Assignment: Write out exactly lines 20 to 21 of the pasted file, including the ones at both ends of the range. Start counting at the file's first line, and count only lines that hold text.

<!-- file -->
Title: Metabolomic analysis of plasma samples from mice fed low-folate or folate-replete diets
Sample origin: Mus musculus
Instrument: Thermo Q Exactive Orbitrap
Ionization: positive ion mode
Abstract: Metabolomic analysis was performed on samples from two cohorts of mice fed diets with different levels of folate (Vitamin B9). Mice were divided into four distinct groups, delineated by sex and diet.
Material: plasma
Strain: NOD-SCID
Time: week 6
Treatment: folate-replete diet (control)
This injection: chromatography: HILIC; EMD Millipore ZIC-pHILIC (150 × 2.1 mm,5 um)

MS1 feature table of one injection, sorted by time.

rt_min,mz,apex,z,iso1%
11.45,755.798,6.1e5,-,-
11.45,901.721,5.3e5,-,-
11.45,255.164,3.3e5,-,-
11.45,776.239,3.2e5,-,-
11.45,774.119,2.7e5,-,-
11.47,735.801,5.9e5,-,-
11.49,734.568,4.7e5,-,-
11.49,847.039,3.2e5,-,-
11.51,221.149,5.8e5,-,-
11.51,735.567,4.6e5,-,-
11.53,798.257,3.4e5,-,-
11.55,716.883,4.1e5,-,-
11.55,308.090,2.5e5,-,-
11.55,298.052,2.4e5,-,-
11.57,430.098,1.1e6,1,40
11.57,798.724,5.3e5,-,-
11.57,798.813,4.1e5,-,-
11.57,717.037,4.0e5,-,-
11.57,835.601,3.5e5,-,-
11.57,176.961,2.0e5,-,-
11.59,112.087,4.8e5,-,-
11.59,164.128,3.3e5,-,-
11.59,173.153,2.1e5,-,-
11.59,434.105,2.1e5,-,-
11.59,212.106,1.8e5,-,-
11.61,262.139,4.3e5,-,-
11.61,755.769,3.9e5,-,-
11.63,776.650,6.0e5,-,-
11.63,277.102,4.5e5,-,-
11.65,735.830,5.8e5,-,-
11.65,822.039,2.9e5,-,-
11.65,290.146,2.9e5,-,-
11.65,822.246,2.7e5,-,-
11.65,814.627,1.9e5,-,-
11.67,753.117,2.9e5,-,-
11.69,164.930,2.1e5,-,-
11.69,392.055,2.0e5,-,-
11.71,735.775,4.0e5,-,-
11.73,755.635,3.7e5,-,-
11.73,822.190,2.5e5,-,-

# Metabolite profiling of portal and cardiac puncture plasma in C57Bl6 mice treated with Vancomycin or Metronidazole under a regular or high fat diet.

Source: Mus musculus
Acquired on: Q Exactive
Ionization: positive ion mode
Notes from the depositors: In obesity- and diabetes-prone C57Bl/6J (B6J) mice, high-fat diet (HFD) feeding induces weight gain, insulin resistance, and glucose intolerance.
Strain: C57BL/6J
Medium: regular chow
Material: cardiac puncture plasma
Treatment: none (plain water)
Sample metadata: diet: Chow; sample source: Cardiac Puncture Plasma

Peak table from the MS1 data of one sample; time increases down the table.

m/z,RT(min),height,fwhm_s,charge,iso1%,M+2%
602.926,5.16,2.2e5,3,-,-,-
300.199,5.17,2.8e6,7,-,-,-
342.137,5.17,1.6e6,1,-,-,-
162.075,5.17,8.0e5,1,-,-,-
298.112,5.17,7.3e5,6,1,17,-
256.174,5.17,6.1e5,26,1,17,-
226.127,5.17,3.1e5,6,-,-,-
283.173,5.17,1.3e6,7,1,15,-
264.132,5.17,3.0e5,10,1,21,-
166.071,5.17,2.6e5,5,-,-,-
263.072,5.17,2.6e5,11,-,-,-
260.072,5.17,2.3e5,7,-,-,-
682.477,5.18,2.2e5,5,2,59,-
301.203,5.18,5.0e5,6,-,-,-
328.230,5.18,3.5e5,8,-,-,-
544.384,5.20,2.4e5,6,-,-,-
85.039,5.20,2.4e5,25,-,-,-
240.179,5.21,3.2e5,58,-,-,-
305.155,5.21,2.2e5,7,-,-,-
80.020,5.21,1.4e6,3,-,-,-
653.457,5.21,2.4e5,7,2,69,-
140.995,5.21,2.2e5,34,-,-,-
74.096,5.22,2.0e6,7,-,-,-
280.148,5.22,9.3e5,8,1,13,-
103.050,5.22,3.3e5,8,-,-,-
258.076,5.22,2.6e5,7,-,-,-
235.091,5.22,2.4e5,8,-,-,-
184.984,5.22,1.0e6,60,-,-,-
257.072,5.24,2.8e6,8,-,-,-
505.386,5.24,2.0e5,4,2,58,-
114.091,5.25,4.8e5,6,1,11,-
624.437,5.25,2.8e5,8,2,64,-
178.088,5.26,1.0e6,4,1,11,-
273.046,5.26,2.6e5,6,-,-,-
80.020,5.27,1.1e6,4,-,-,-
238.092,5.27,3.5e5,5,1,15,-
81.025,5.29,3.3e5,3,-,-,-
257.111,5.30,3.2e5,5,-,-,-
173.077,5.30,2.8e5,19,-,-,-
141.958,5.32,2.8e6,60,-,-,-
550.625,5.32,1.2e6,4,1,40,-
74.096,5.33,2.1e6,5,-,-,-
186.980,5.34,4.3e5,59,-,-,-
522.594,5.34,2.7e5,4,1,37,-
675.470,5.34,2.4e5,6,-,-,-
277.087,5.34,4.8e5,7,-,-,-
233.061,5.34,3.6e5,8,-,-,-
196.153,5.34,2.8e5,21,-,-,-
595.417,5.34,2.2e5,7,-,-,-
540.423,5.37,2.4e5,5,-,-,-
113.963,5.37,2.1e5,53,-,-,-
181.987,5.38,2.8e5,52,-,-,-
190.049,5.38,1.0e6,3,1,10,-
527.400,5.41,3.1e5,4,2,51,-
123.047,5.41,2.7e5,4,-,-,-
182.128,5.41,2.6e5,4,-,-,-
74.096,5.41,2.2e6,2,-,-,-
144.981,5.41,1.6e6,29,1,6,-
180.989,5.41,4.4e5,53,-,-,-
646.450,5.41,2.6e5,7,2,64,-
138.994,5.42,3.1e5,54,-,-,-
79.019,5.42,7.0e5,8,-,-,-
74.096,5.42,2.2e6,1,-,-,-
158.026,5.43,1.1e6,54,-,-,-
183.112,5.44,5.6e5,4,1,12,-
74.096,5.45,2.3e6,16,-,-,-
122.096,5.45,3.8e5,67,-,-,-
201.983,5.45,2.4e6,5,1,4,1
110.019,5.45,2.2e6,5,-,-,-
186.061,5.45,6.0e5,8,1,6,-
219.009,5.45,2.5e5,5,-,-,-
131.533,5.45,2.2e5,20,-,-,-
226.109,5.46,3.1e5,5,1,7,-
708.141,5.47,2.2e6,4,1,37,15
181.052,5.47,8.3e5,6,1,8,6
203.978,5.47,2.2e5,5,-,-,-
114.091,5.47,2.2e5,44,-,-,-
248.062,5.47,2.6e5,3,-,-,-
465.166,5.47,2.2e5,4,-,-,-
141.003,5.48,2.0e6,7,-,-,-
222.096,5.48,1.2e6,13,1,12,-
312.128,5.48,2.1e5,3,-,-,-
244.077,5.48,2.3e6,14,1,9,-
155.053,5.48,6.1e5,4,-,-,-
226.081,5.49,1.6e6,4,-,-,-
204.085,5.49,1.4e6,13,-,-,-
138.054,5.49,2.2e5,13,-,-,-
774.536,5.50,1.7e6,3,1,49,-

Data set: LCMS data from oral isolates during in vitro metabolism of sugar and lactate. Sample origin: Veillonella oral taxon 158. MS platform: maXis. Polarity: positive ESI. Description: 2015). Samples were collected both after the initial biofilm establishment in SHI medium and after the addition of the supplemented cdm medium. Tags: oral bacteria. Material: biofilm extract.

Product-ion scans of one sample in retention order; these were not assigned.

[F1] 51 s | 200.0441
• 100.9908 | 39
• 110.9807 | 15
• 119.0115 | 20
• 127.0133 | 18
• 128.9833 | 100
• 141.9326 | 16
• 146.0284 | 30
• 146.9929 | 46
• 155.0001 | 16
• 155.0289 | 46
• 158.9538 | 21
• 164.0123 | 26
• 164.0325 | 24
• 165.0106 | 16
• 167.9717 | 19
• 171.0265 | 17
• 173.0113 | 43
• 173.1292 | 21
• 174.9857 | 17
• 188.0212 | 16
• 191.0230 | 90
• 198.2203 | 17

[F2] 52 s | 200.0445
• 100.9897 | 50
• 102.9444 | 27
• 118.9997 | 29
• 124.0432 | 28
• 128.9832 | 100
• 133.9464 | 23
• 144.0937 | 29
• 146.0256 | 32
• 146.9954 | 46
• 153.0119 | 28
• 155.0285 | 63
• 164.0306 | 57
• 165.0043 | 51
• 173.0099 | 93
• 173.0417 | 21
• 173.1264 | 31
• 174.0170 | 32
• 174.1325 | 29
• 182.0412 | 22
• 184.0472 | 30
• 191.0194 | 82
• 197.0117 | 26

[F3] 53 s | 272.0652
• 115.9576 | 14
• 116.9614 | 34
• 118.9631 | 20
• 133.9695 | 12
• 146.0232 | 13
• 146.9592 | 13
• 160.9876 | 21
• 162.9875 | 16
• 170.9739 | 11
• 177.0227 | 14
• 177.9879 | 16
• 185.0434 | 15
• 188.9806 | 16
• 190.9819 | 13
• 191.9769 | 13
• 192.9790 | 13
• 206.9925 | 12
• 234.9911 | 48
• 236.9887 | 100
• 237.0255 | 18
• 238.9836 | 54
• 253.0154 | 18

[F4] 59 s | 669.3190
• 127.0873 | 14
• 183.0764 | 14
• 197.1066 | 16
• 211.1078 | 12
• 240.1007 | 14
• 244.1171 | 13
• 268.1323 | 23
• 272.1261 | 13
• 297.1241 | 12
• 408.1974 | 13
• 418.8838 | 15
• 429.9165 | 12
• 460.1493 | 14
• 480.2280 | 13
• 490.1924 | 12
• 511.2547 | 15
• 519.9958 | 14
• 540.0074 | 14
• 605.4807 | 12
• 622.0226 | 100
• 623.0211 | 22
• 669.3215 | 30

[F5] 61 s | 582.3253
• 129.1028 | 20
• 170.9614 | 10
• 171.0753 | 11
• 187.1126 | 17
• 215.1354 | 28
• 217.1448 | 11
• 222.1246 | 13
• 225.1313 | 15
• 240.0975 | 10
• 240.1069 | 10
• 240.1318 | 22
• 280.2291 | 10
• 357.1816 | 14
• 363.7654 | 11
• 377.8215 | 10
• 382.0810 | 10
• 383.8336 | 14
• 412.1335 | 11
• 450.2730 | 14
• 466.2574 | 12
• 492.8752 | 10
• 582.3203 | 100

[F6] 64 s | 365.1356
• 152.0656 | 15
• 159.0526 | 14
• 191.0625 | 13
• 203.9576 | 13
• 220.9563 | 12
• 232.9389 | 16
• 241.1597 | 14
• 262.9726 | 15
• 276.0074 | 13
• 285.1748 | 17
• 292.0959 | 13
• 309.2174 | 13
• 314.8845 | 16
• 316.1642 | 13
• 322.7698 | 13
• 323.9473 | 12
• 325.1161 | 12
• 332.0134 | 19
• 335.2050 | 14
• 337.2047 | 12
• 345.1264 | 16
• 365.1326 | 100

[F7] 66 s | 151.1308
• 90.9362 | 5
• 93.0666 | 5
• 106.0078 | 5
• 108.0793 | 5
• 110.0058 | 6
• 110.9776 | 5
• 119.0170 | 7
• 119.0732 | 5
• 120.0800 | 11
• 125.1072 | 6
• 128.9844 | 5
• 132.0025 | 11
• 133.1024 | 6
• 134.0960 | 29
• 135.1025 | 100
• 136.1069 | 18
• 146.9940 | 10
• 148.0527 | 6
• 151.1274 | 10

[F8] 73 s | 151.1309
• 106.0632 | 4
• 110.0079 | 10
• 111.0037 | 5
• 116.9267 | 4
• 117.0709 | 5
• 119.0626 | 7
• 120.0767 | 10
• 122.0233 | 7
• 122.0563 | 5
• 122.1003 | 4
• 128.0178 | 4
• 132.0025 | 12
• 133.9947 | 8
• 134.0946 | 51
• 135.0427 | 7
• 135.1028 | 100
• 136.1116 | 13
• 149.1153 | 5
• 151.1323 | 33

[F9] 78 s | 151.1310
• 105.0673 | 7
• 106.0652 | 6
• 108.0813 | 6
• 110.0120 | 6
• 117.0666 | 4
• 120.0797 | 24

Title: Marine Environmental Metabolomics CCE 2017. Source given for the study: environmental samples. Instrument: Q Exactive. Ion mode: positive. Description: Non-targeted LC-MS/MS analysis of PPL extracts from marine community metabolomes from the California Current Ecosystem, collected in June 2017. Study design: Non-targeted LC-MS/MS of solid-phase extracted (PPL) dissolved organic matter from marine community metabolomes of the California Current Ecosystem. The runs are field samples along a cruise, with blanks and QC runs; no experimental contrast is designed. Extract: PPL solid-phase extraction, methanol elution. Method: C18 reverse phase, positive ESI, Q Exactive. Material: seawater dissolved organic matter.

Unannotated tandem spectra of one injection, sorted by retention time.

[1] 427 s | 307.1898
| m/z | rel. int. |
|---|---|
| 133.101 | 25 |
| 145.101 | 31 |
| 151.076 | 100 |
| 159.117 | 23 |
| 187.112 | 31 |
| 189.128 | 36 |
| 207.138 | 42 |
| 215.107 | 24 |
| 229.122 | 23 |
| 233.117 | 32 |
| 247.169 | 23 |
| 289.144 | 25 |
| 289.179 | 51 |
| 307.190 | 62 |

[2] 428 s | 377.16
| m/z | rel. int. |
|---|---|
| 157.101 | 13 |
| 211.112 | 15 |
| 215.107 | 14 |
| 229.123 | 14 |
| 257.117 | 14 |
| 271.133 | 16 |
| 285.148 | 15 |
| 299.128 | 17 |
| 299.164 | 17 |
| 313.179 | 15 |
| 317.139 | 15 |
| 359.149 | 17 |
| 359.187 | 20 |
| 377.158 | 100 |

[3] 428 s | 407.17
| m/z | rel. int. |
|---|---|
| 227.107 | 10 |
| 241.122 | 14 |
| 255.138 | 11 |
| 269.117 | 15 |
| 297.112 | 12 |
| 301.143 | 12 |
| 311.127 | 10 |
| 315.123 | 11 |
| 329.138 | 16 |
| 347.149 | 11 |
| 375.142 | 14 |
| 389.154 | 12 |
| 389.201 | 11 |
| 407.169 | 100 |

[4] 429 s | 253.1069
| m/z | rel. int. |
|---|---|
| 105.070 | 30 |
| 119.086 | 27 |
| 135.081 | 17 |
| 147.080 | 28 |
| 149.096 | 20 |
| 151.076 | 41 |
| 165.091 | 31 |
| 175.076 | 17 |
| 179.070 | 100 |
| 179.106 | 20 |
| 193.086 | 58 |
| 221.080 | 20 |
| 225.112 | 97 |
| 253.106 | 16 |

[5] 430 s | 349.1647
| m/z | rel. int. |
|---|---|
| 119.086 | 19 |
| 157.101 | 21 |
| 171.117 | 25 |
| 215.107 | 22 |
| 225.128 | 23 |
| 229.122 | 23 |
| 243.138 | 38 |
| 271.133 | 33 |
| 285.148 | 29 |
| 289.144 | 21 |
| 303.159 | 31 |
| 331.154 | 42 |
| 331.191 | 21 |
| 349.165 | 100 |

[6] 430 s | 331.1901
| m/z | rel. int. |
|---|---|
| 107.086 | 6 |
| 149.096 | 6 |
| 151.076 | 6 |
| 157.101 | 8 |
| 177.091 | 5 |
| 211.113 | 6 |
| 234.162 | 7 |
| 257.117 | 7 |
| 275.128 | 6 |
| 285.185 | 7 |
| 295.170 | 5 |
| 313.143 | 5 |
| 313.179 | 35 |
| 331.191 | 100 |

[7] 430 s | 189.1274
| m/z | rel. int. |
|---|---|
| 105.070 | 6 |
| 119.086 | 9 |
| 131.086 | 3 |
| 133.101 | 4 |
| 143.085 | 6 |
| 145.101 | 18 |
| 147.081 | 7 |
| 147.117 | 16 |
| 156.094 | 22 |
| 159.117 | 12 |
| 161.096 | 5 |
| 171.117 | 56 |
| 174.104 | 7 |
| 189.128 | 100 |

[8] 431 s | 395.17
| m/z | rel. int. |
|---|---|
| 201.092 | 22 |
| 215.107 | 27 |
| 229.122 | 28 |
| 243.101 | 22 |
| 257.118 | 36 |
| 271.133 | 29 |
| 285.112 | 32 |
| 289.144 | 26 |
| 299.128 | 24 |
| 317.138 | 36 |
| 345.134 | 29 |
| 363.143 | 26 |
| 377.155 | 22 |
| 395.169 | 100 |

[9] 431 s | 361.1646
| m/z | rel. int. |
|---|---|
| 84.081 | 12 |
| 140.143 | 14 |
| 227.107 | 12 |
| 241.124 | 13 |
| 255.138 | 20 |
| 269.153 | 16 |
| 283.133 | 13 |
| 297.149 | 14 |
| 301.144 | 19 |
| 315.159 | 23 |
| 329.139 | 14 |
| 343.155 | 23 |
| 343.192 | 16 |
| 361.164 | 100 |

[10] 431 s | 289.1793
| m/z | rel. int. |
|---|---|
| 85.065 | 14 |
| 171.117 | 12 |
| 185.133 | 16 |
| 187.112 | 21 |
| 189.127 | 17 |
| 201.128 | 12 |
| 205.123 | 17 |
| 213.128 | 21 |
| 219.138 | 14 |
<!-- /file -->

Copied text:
11.49,847.039,3.2e5,-,-
11.51,221.149,5.8e5,-,-